Avoiding One Would be Futile

If you were wondering what thing you could possibly not avoid in Germany is, the picture above says it all. Of course, I’m talking from a mental, emotional and historical perspective. If you don’t want to go visit one, it’s extremely easy to avoid stumbling upon one. If you’re wondering why I personally choose to visit a concentration camp, it is because duty and curiosity always pull me into visiting one.

I know this post could easily become very convoluted since my thoughts and feelings whenever I visit a camp are so confusing. One moment they feel utter pain and agony at the sight of a child’s shoe and the next, they form nothing as they blankly stare at the row of ovens in a seemingly inconsequential building. If this post seems a bit jumpy, please know that it took me such a long time to even formulate these sentences and rearrange my thoughts. I’ve never had to convey my thoughts and feelings about visiting a concentration camp before, so I’m not really sure how to go about this. So, I won’t delve into too much and let the history speak for itself.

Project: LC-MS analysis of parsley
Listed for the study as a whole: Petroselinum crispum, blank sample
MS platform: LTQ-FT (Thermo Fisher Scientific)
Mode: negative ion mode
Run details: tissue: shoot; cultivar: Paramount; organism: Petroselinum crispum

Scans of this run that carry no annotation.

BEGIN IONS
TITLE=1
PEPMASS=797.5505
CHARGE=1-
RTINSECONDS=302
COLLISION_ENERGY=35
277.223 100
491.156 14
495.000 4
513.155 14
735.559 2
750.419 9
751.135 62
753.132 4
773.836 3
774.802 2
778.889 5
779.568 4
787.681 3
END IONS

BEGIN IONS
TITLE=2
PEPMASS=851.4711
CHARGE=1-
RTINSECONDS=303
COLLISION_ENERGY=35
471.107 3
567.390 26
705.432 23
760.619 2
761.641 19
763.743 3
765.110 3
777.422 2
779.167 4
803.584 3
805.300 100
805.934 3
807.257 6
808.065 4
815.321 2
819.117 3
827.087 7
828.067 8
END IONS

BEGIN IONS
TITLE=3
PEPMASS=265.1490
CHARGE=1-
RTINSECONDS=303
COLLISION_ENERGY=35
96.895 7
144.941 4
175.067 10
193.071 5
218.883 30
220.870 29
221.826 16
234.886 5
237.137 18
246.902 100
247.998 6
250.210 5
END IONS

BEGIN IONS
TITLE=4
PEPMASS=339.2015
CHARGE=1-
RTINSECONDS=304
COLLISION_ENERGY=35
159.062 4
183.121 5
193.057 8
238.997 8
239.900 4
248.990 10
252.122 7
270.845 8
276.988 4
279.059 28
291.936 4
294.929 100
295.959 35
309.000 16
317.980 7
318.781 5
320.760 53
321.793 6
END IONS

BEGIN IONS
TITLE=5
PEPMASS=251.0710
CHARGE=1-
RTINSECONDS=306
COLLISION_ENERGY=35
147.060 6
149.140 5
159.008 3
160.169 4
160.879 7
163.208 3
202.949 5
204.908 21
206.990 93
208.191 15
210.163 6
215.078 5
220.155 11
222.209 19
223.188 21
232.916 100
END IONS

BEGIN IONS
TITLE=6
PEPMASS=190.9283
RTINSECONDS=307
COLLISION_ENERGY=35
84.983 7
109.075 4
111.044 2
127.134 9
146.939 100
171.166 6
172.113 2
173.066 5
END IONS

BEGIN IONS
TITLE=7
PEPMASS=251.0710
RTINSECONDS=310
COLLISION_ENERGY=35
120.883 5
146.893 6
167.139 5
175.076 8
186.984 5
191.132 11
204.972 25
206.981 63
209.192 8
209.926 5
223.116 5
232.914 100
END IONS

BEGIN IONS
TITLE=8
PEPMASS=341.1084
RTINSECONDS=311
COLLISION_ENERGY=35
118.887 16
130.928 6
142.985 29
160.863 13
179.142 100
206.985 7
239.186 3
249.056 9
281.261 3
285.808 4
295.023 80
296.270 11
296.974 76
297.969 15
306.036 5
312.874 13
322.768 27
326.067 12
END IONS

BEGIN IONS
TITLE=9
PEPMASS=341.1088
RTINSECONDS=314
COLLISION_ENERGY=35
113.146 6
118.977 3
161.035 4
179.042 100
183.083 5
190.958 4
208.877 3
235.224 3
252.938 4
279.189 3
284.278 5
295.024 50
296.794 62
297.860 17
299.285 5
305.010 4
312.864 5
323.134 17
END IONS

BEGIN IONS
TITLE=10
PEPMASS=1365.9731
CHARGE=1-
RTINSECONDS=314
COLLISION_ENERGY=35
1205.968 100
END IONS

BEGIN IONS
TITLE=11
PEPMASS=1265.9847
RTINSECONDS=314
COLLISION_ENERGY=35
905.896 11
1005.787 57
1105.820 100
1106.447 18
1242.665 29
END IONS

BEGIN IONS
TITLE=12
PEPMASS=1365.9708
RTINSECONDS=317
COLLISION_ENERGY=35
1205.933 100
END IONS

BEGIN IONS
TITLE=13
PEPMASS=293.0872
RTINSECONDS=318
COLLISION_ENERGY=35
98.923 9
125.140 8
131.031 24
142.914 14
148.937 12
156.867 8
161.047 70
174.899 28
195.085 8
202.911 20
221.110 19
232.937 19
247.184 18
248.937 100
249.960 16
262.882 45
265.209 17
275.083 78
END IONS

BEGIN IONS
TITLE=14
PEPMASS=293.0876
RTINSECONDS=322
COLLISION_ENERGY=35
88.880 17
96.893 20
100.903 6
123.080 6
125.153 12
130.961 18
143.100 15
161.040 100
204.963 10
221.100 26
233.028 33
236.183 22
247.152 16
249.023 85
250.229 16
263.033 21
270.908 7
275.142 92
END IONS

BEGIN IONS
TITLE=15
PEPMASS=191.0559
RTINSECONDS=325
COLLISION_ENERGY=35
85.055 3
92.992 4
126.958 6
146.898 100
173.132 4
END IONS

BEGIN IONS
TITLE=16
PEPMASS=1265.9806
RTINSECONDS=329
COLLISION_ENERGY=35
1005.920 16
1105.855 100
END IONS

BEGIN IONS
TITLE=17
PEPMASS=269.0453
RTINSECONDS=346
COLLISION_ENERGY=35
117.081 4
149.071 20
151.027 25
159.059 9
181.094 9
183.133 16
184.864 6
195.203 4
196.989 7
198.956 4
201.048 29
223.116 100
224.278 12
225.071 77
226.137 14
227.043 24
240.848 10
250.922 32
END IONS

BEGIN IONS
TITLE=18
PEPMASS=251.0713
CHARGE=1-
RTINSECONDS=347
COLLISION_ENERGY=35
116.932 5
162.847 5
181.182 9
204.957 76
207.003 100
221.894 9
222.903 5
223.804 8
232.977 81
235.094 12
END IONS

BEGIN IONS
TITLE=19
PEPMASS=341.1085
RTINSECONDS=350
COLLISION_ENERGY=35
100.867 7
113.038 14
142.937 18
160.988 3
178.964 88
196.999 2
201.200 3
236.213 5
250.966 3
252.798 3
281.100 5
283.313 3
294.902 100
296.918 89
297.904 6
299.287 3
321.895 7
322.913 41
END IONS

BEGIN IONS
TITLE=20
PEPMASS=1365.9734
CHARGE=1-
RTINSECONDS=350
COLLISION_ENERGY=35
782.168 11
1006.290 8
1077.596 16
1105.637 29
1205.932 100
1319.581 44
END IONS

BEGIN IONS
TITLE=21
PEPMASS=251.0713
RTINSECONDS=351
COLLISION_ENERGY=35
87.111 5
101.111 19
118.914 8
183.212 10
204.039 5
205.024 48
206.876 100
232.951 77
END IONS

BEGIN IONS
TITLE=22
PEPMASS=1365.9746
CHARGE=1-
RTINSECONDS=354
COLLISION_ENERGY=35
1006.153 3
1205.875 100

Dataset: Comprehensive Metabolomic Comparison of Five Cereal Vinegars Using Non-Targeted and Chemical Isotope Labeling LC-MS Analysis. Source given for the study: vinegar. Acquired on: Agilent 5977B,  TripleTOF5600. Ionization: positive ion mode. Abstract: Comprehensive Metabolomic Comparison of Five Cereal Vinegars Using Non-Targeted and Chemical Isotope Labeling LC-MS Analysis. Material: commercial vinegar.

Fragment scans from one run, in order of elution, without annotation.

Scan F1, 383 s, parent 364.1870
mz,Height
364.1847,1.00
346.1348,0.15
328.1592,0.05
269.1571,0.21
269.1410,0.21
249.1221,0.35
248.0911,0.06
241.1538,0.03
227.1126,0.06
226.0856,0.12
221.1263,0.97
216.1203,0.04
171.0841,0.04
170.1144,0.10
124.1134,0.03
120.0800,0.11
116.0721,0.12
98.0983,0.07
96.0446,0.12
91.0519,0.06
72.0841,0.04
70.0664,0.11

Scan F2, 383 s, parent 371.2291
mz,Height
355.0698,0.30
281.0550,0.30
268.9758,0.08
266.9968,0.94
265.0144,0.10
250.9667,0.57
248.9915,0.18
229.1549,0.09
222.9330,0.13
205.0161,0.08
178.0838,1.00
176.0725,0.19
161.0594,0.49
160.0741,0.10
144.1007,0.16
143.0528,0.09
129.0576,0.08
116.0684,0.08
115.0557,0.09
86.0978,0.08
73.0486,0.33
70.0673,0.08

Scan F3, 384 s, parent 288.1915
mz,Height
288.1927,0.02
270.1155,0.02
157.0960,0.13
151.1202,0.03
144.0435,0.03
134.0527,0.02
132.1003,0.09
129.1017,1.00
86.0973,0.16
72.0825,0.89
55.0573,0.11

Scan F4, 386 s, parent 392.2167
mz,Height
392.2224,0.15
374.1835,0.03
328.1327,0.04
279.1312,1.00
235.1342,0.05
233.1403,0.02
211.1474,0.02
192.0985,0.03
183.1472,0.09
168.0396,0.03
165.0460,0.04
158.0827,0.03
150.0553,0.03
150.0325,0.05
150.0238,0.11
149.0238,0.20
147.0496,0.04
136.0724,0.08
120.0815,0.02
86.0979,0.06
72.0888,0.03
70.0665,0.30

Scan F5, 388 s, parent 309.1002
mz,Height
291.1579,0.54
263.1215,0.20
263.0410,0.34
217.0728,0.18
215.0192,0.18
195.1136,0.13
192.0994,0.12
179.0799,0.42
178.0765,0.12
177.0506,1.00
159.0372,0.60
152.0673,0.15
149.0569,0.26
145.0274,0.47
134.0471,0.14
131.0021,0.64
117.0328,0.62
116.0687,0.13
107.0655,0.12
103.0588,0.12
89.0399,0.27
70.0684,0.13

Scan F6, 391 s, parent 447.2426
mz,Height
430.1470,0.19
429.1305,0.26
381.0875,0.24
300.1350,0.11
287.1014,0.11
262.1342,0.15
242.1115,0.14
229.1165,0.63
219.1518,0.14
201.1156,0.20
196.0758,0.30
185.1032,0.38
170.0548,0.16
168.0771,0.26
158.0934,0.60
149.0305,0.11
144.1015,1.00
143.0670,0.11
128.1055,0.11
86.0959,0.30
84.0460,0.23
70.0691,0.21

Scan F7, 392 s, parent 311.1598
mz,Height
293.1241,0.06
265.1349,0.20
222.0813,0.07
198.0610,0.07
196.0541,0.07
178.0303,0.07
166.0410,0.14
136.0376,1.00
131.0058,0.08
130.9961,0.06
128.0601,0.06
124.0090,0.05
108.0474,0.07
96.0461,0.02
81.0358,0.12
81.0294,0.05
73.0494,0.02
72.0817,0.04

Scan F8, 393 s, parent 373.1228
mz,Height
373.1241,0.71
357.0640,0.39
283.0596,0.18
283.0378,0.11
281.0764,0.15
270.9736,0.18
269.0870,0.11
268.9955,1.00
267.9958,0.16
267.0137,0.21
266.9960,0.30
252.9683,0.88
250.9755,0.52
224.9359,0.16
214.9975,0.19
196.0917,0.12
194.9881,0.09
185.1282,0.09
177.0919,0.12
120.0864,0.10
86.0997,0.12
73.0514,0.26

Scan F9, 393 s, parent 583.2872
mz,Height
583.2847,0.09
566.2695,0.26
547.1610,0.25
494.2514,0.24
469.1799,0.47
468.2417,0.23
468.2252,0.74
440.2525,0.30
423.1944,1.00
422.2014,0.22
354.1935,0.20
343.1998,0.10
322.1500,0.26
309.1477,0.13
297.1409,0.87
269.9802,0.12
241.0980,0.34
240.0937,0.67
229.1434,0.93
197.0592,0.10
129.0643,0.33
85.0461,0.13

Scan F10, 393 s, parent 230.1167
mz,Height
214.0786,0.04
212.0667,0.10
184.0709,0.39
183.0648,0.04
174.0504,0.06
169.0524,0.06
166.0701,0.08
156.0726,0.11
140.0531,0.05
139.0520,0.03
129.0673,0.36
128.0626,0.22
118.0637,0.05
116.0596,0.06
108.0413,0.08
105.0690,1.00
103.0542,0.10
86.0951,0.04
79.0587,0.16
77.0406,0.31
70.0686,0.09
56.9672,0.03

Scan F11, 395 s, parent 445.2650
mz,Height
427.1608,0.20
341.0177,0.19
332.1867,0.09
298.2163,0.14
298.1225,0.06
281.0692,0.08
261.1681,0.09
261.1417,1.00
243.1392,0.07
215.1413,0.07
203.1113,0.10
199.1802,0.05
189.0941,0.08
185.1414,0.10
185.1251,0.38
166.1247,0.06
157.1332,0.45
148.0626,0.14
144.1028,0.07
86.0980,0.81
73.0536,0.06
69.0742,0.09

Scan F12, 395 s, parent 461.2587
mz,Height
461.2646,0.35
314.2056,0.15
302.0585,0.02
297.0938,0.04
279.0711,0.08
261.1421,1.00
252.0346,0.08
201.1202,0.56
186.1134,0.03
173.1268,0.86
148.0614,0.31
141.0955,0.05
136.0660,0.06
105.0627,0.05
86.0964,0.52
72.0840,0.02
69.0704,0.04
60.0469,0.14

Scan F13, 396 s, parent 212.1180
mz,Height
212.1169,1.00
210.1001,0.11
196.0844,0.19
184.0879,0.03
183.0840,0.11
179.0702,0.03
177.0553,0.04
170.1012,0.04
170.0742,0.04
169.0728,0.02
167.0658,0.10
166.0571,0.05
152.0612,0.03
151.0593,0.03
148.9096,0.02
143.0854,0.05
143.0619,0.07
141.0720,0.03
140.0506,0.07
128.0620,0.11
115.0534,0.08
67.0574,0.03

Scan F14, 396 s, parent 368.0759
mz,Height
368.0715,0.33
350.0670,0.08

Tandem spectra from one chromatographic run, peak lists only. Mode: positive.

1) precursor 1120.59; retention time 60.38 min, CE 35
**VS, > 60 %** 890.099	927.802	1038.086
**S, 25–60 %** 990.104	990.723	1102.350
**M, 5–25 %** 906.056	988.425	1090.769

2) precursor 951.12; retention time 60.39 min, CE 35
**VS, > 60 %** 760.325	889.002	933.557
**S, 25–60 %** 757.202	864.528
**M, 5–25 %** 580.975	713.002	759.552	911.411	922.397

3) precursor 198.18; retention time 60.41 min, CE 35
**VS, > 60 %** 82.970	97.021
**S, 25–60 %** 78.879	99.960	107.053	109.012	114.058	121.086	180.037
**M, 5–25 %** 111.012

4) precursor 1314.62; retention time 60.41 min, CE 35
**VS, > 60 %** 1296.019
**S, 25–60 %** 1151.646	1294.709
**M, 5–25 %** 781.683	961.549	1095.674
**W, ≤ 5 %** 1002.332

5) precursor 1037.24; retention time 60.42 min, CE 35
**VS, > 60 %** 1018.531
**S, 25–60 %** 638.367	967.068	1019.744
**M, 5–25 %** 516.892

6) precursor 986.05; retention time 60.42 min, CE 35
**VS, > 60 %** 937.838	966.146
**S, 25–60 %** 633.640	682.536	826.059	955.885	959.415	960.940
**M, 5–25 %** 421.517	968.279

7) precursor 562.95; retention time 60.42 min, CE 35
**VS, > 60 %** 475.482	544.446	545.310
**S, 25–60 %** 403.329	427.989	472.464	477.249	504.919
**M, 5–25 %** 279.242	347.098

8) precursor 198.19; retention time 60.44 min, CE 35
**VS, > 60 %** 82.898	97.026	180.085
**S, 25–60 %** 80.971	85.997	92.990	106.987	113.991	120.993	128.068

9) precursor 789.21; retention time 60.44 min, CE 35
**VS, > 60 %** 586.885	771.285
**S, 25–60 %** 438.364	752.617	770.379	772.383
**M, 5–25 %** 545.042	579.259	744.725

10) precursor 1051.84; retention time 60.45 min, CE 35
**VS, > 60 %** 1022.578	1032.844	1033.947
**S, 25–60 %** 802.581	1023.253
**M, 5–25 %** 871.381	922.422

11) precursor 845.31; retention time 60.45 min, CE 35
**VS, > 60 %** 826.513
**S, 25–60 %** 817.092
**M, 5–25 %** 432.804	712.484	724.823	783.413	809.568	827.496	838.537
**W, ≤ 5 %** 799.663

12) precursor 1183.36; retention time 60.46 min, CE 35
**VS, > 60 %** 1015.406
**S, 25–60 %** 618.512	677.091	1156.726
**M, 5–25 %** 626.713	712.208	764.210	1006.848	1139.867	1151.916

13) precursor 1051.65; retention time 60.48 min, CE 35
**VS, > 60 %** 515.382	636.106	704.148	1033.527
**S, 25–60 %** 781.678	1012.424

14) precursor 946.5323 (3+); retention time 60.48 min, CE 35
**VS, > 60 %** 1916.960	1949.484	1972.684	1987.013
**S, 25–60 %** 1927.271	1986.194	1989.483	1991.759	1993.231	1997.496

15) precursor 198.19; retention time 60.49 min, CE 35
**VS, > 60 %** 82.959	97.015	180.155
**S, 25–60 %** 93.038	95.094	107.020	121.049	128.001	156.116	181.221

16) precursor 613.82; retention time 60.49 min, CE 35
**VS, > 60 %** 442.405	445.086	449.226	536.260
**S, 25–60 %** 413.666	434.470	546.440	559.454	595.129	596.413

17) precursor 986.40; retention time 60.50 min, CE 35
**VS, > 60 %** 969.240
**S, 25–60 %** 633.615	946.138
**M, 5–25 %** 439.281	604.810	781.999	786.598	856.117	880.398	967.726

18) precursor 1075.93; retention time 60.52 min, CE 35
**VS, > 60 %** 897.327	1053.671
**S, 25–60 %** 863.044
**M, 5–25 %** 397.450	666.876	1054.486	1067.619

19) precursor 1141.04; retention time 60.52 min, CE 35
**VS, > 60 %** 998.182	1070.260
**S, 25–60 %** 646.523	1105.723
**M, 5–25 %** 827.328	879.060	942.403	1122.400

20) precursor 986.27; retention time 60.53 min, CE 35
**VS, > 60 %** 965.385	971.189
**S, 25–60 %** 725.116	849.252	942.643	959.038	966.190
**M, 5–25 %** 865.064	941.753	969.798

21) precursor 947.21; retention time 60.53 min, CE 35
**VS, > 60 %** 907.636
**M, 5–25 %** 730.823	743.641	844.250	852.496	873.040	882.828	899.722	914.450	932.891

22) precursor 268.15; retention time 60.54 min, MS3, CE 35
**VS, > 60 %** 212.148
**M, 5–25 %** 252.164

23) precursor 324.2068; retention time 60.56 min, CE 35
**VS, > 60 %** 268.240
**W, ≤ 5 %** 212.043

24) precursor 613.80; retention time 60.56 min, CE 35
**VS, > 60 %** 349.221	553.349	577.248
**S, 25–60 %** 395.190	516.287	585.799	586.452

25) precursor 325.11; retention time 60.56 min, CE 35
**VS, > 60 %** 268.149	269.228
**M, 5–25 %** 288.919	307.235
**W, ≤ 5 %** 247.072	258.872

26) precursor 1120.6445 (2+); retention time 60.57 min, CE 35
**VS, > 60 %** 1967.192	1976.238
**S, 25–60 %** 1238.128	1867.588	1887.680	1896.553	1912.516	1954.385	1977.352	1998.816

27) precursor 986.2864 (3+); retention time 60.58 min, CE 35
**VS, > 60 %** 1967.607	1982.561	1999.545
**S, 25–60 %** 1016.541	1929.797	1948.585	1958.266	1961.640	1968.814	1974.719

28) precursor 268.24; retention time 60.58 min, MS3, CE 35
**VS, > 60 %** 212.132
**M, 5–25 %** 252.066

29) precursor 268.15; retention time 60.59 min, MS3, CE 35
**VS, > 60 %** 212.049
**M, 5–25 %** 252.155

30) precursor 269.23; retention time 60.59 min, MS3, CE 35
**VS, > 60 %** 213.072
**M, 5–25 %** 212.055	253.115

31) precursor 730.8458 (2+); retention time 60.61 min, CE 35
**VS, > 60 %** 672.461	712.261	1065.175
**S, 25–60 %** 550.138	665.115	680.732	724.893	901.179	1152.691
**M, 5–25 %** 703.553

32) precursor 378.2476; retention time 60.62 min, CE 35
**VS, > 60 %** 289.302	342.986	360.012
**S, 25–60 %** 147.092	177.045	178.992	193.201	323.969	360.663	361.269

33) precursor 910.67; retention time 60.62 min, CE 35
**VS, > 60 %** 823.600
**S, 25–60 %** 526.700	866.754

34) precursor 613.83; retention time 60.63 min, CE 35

The national memorial at Sachsenhausen.

I had been so sick with the flu/cold/virus the second to last week my siblings were here that I had nearly forgotten about taking them to the Sachsenhausen Concentration Camp, which is located in Brandenburg, the German state surrounding Berlin (remember: Berlin is a city-state). Once we all realized that we hadn’t visited Sachsenhausen yet, we immediately made plans to go visit the following day.

The cold was unbearable.

We had visited the concentration camp in Dacchau during Summer 2009 together. I remember that we had discussed what winters would be like for the prisoners as we slowly made our way through the camp on a sunny afternoon with a tour guide.

This time, the cold haunted us throughout our journey. The slight draft in the S-bahn when we were at the half-way point to Oranienburg slowly crept into our section and gradually made its presence known. By the time we had reached Oranienburg, we were shivering in our seats. The cold nipped at us as we exited the S-bahn and made our way to the bus. The cold settled on our backs during the bus ride despite the blast of the heater. And finally, the camp. The only solace we found was in the information center when we had initially quickly gone in to get a map, and then briefly again before our journey back for a short bathroom break.

The biggest irony was thinking that we could briskly walk away the cold. We were handicapped by the expanse of the sheet of ice that covered most of the camp grounds. The cold was constantly on our minds as we peered at each building, glimpsed at every artifact and attempted to digest the events that had happened there.

The worst part was the wind. It greeted us as we stepped off the bus right outside of the camp and accompanied us into the grounds; constantly pushing and attempting to guide us.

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